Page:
Stupid Arguments Christians Should Avoid #49: Science is Built on Christianity


It’s time for another episode of our favorite soap opera! For the first installment of this thrilling series of stupid Christian arguments, go here.

Today let’s explore the claim that modern science has Christianity as its foundation. And that “The New Atheists are sawing off the branch on which science is sitting.” And that “the only hope for science now is a rebirth of faith.”

Those quotes are from “Abandon God, and Science Will Die,” published at the conservative Christian ministry The Stream. Let’s consider the argument.

What those other ancient civilizations lacked

Those cultures from the ancient past—Greeks, Romans, Egyptians, Chinese, and more—were impressive. However:

There’s one thing that each of these [ancient] civilizations lacked, which wouldn’t make an appearance until the Christian Middle Ages: experimental science that yields a reliable understanding of the material world and hence technological advancements that better human life.

A coincidence? Nope—we’re told that it’s because Europe was Christian that modern science developed there. The author admits that Archimedes created impressive inventions and Galen made important medical discoveries but states that no one at the time followed up on those inventions.

Compare those civilizations with Christian Europe

Did God particularly favor Christianity with a blessing of scientific progress? Let’s be skeptical for a moment and consider what those other civilizations produced. Egypt developed the science and engineering to built pyramids; the 500-year-long Islamic Golden Age left a record of its achievements in our vocabulary with words like alchemy, algebra, alcohol, and most of named stars; and China developed moveable type, paper, and gunpowder. Christian Europe inherited base 10 positional notation, the numeral zero, and decimal fractions.

And look at what else can’t be credited to Christian Europe. The Roman Empire excelled at civil engineering and gave Europe roads, dams, and aqueducts. Only with the Gothic cathedrals in the 1200s did European architecture rival what Rome had done more than a millennium earlier.

Or consider Greece. The Acropolis of Athens is a building complex that was built centuries before the time of Jesus and is now a UNESCO World Heritage site. Their summary of the Acropolis reads in part: “On this hill were born Democracy, Philosophy, Theatre, Freedom of Expression and Speech, which provide to this day the intellectual and spiritual foundation for the contemporary world and its values.” Wow—apparently Christian Europe wasn’t uniquely favored by God.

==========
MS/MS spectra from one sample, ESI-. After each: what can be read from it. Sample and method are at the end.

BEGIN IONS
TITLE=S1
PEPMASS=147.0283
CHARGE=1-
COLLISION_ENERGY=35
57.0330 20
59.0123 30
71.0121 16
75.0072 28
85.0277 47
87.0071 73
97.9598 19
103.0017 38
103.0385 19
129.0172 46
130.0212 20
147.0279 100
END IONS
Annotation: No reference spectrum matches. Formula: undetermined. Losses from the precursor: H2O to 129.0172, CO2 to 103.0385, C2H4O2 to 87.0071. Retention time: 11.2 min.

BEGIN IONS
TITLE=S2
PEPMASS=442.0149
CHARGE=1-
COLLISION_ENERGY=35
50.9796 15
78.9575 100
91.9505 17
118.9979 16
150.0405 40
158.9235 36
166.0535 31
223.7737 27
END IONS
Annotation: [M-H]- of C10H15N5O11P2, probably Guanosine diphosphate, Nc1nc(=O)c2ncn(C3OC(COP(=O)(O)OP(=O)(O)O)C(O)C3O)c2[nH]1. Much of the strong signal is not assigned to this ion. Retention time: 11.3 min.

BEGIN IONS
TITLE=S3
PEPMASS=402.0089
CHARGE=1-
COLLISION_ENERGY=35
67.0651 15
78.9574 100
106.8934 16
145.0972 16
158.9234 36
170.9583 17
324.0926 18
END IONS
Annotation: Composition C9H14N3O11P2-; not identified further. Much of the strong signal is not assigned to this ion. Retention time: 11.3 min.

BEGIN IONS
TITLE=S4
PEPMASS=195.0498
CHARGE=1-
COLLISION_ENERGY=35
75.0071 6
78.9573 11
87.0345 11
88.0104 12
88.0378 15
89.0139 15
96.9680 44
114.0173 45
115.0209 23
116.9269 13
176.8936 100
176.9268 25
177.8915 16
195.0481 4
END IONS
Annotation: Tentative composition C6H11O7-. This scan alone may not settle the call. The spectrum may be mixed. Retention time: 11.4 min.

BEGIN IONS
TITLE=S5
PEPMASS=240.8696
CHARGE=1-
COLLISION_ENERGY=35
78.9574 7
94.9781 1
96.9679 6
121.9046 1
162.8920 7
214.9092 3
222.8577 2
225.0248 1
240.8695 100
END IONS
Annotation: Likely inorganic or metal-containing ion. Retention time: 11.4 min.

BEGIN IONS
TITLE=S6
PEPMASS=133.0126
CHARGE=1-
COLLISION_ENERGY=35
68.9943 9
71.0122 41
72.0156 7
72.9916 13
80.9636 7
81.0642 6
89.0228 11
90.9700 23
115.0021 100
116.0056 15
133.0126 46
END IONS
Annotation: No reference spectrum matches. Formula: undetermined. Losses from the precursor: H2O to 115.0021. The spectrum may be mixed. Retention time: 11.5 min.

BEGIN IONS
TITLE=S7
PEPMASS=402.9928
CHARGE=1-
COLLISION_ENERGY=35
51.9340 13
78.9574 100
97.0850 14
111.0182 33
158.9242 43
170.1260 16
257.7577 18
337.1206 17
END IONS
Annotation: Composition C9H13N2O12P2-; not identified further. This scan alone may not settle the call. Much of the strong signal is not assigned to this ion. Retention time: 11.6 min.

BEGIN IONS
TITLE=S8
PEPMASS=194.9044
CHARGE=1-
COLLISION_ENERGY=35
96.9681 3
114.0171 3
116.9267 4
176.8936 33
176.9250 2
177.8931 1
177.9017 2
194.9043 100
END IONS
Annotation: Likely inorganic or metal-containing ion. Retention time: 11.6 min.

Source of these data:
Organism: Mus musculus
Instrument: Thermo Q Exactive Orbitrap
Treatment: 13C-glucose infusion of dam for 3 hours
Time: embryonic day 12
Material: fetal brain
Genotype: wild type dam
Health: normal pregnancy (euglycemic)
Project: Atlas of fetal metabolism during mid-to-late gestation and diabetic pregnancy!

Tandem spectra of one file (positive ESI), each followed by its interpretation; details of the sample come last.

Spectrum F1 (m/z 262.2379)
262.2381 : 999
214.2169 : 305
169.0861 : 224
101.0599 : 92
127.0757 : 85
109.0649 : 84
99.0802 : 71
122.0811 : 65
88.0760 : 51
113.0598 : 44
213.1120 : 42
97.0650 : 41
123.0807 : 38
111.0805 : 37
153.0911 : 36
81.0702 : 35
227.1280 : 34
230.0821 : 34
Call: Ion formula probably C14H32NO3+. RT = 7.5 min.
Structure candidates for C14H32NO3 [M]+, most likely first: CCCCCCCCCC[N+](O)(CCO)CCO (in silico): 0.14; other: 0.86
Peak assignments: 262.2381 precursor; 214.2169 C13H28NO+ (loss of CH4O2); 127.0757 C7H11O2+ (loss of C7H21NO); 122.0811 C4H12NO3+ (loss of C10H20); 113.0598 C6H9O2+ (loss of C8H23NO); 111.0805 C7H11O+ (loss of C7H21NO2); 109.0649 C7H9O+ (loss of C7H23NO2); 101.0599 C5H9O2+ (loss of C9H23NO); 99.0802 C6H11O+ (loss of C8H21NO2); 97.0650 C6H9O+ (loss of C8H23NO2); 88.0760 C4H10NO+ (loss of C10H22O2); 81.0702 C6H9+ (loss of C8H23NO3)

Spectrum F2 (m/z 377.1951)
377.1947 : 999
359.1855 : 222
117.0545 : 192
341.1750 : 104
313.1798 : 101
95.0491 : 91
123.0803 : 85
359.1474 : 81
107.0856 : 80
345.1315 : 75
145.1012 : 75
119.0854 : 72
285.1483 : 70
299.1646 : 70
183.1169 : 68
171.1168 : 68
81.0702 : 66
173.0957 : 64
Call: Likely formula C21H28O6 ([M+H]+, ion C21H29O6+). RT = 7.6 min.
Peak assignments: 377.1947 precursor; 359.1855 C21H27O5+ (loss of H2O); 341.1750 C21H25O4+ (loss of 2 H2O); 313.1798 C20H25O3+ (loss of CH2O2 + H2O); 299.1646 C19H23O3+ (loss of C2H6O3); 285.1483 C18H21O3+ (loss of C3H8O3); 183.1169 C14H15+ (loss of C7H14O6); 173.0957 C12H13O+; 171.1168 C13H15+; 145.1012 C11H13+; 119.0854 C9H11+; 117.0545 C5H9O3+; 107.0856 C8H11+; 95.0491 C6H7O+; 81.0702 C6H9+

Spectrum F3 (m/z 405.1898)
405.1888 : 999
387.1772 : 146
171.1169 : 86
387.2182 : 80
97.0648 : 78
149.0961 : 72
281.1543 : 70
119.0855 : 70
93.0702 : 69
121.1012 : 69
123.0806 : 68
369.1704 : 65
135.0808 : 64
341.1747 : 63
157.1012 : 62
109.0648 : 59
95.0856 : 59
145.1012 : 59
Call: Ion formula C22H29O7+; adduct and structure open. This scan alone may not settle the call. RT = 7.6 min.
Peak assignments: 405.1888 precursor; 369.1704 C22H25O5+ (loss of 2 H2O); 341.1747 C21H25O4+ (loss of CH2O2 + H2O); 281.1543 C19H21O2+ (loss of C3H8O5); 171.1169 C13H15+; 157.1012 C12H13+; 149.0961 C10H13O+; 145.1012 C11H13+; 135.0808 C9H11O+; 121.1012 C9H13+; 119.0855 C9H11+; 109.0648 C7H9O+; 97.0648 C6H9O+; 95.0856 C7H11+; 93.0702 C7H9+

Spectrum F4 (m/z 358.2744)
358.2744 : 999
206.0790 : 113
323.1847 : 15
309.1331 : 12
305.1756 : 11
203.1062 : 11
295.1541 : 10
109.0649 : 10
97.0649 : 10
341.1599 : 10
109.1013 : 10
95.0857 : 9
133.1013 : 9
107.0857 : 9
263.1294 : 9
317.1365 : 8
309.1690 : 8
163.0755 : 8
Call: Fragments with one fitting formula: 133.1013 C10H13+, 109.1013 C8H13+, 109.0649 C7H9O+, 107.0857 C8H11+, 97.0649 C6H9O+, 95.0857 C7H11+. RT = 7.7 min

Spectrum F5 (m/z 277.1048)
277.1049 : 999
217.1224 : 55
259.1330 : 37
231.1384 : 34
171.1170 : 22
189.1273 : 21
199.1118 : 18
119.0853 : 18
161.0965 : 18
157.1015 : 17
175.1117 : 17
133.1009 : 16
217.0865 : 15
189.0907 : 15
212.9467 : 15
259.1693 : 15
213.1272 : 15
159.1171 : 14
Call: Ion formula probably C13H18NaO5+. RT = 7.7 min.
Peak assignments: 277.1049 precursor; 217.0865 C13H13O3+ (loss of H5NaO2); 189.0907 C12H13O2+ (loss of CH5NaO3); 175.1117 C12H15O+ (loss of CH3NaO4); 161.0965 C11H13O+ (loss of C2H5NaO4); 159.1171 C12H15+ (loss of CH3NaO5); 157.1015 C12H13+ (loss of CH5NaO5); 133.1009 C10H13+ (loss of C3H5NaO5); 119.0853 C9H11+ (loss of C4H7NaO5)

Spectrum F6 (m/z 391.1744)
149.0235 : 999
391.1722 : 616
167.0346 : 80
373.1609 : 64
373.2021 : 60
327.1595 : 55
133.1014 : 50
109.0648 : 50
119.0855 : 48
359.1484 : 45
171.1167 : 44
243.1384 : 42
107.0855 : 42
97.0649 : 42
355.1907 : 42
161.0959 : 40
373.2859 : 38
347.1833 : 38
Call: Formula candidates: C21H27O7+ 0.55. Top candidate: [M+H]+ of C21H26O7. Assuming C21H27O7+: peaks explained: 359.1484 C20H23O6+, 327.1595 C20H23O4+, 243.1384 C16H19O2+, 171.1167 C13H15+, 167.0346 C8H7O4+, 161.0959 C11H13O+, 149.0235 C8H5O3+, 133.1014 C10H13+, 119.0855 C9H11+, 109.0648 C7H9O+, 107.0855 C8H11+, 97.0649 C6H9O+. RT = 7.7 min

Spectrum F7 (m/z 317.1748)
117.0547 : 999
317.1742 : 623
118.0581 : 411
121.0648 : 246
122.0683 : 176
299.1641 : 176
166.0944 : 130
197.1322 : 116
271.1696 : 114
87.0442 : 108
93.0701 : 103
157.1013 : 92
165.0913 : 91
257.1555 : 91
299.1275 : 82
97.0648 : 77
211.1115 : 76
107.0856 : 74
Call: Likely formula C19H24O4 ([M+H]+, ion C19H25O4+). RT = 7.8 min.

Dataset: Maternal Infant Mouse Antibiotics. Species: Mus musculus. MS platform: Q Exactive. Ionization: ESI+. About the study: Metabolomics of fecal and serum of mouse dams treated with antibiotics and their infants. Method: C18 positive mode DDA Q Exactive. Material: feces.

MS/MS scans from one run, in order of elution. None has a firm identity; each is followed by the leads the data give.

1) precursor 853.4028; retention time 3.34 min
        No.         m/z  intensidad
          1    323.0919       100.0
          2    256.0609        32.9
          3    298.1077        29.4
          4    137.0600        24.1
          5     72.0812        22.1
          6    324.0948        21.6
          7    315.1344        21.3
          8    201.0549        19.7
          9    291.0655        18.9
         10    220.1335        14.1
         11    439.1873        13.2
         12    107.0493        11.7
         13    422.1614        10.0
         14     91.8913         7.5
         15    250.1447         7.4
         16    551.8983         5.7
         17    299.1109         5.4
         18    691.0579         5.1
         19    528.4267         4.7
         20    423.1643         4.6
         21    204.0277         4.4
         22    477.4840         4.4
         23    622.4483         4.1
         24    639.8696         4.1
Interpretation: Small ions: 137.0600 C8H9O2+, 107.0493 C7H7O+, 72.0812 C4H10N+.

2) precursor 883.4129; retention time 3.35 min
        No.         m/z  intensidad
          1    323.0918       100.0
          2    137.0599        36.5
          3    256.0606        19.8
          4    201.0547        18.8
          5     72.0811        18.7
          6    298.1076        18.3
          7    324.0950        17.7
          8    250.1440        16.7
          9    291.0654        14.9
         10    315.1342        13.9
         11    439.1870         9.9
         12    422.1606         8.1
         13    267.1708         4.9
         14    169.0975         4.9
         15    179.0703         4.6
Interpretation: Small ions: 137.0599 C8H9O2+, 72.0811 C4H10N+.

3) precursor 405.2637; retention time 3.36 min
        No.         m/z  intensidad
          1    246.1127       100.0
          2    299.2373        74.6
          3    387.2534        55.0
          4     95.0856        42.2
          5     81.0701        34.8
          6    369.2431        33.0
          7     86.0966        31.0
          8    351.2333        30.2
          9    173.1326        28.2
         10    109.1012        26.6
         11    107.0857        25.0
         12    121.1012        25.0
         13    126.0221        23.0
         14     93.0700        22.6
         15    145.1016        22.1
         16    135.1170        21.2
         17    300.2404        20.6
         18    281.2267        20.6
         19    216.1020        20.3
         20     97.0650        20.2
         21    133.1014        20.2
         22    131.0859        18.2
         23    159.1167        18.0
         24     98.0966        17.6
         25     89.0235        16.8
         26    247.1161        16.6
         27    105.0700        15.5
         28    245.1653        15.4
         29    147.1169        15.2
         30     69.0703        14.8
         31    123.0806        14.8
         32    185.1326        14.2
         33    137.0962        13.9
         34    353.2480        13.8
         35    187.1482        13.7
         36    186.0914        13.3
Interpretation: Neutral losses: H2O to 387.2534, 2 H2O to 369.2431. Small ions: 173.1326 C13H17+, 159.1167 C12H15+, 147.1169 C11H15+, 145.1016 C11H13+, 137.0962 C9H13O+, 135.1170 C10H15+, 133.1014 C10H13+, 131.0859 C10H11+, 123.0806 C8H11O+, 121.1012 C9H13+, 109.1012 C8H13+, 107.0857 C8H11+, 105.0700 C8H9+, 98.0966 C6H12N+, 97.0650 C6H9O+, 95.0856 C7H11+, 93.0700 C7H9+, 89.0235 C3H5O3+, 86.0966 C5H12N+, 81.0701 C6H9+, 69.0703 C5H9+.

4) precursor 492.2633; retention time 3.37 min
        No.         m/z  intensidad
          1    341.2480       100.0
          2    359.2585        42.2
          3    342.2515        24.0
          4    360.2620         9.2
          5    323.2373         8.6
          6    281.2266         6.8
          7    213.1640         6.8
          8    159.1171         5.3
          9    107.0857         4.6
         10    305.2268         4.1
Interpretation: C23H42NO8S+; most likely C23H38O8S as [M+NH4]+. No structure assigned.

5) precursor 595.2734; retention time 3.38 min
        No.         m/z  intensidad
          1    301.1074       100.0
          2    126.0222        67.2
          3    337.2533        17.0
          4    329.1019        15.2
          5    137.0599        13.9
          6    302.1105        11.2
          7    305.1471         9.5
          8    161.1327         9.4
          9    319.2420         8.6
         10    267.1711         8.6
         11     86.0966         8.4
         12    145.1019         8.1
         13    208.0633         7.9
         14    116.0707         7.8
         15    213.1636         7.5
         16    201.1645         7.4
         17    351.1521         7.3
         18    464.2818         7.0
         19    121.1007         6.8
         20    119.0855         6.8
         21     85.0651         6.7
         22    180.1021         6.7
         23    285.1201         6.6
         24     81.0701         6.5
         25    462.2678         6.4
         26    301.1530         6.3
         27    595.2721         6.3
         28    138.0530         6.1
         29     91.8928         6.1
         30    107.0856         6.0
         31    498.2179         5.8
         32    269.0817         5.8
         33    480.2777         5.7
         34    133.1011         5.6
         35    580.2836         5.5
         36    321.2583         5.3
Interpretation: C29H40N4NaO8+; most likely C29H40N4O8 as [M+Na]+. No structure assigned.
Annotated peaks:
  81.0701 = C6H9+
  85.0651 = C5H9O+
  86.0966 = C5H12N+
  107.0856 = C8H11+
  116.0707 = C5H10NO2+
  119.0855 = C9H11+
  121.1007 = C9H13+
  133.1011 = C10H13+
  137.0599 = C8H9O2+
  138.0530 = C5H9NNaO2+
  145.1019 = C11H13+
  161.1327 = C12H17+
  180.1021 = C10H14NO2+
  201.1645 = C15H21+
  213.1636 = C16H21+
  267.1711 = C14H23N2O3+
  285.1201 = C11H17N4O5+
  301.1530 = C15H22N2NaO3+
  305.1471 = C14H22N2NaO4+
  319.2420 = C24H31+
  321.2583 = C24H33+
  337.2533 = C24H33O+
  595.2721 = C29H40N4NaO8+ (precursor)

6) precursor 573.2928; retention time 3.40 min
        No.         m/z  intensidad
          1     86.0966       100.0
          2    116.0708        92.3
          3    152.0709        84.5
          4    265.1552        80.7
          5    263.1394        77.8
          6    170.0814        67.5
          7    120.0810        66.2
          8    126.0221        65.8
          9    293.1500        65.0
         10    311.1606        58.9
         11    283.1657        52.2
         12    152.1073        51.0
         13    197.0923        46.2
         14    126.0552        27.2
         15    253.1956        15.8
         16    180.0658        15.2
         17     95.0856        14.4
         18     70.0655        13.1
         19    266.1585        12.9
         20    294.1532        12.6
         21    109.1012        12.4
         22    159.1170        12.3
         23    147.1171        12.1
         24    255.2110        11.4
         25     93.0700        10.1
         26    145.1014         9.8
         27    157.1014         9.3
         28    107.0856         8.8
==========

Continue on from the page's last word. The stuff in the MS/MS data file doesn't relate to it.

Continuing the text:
So what’s the argument here? Merely that earlier cultures had science but not experimental science? Okay, but neither did Christian Europe for well over a thousand years! So much for Christianity providing the secret recipe to unlock the secrets of Nature.

And think about how the works of Aristotle were treated once rediscovered and popularized in Europe in the 1200s. Initially rejected by the Church, Aristotelian thinking became more mainstream with the work of Thomas Aquinas. But Aristotle’s works weren’t treated as a jumping off point to exciting new science. Because of their new connection to the church, these ideas became unchallengeable dogma, which is the opposite of experimental science.

Christians wanting to show Christianity as the catalyst for science are quick to point to colleges founded and supported by the Church. The article states, “M.I.T. and NASA were made possible on Mount Sinai.” But these colleges bear little resemblance to the MIT of today. They were initially built to train clergy, and evidence-based science was not in the syllabus.

If the rate of scientific progress that we saw beginning in, say, 1800 began instead in 380 when Christianity became the Roman Empire’s state religion, this argument would have some weight. But that isn’t what history tells us, and there’s very little left of this “science was built on Christianity” argument.

But wait—there’s more!

The article reveals why Christianity is different.

What set the Christian West apart? It was the unique worldview of the Jews, implanted in the rationalism of Greece and Rome, and guaranteed by faith.

Tell me more about this guarantee. Show me that faith does anything in the real world and that “guaranteed by faith” means something. Note that you can make that kind of demand of science, and it will deliver.

Next time, we’ll look at the five traits of Christianity that (according to the article) make it a unique incubator for science.

Concluded in part 2.

If something good happens to a Christian—
he feels some bliss while praying, say,
or he sees some positive change in his life—
then we’re told that God is good.
But when children by the tens of thousands
are torn from their parents’ arms and drowned
[in the 2004 Indian Ocean tsunami],
we’re told that God is mysterious.
This is how you play tennis without the net.
— Sam Harris (video @5:01)

.

Image from Stephen Bowler, CC license

.

Share: